back to article Microsoft prevents Domain of Danger from falling into miscreants' paws by forking out cash for

Victims of early versions of Microsoft's Active Directory can breathe a sigh of relief: the software giant has snapped up the infamous domain. As noted by investigative blogger Brian Krebs, the big-hearted software giant stepped in after a private citizen put the domain up for sale. The sale potentially put hundreds …

  1. Claverhouse Silver badge

    Good for the ex-owner.

  2. chivo243 Silver badge

    Is Contoso next?

    We still laugh about Contoso when reminiscing about 2003 training ;-}

    1. BJC

      Re: Is Contoso next?

      I think MS have that covered.

      1. chivo243 Silver badge

        Re: Is Contoso next?

        Fabrikam! Damn! one I forgot!

    2. Cosby

      Re: Is Contoso next?

      I use that in my homelab still

  3. HildyJ Silver badge

    "decided that the risk of leaving the thing alone was bearable"

    How many times have butts been bitten by that attitude?

    1. Nunyabiznes

      Re: "decided that the risk of leaving the thing alone was bearable"

      I thought about registering another account just to upvote your post again.

      * I might or might not have scar tissue on my buttocks.*

  4. LenG

    Do you trust MS?

    So, after all this time with no actual evidence of malfeasance on the part of the owner we allow the sale of the domain to the corporation which made Windoze snoop central for all users?


    1. Anonymous Coward
      Anonymous Coward

      Re: Do you trust MS?

      Why else do you think they bought it?

      You don't believe the "we take the privacy and security of our users seriously" line, do you?

  5. Nunyabiznes


    Hopefully MS remembers to keep paying to register that domain. It is easy for little things like that to disappear into the pit of bureaucracy.

  6. RyokuMas Silver badge

    "... anyone tasked with maintaining an ancient Active Directory setup will attest..."


    1. Anonymous Coward
      Anonymous Coward


      Apart from a few flaky .local domains still hanging around that were built by others, every AD namespace I have anything to do with uses a sub domain of the clients registered domain.

      1. jamesdagger

        If you haven't .local'ed yourself, you're not old enough.

        Once Upon A Time it was Best Practice.

        1. Nick Ryan Silver badge

          Once Upon A Time it was Best Practice.

          I never understood how it could be Best Practice back then - it always seemed to be a really stupid thing to do. No AD setup I ever created used a .local domain however I inherited a lot of them over the years and they have all been annoying.

          1. J. Cook Silver badge

            I can understand it. a lot of AD instances didn't need or have internet access at the time, and using .local was an accepted practice. (yes, I am talking about win2K to server 2003R2/2008)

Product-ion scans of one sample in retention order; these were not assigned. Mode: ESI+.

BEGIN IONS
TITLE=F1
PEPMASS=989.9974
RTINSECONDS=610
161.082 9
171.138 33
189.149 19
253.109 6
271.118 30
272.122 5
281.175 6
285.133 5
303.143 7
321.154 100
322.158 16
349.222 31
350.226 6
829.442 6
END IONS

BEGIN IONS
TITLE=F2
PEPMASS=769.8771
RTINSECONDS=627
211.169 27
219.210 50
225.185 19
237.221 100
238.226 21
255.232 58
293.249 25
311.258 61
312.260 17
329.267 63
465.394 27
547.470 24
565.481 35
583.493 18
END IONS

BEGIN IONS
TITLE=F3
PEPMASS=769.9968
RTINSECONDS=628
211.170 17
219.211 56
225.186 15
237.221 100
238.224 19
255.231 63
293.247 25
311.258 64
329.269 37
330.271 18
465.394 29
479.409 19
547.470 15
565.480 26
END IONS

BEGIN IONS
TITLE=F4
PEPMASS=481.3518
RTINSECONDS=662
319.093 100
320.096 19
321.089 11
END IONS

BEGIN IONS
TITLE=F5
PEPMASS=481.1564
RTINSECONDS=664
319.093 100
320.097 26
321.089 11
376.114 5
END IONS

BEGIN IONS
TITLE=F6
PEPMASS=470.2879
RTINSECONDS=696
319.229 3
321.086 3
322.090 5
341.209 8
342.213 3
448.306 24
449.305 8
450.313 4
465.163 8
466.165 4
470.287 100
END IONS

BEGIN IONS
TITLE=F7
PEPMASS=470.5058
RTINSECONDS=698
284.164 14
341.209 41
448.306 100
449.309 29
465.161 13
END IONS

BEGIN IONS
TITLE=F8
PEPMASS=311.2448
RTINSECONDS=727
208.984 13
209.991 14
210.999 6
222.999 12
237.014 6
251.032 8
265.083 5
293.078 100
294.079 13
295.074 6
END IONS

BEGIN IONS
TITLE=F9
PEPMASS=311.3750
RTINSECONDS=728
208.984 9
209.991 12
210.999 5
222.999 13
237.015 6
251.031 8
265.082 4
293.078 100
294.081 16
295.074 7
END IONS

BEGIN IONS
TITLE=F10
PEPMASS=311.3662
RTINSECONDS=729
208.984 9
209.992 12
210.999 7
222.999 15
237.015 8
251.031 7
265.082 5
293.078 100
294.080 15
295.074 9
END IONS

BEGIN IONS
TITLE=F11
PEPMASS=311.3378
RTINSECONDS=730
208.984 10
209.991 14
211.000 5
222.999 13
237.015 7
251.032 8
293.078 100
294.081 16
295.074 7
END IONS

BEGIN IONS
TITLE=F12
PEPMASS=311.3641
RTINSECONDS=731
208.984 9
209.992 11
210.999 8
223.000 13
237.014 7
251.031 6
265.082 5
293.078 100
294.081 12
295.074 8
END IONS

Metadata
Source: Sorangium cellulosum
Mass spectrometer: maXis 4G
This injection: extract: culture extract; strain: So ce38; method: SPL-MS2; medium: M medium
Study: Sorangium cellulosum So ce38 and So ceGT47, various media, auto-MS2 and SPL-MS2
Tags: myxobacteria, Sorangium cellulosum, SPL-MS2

We recently did a windows 10 migration and implemented Skype for business on-prem; the contractor we hired to assist with both was gobsmacked that we were still using .local for our upns. (granted, it's a simple change to make, but there's some planning and forethought that has to happen before doing a bulk change like that.)

            Besides, how many users are still logging in with DOMAIN\username or just username? More than you might think.

        2. Anonymous Coward
          Anonymous Coward

          I am old enough. Have been around since before NT4 days and have done a quite a few NT4 to AD migrations. The sheer fact that SBS used .local domains was always a clear signal to me that it is and always was a really bad practice.

          I have made namespace mistakes. I used the clients internet domain name a couple of times instead of a sub domain before I knew any better, but never did a .local.

      2. Anonymous Coward Silver badge

        I've done the whole AD-within-registered-domain a lot. And some of those businesses have then decided to change their company (or 'trading as') name and thus register a new domain, redirecting the website etc. It plays havoc with the AD setup. Having a unique domain for the AD saves a lot of hassle in those situations.

        I don't believe there is any one 'best' arrangement to cover all situations.

        1. Anonymous Coward
          Anonymous Coward

          Shouldn't make any difference to your AD domain. Having a different internet domain to your AD namespace is also a valid option. Worst case you need to add a new domain suffix if you want the UPNs to use the new domain.

  7. EarthDog

    We'll let Mikey set up the domain

    He's microsoft certified.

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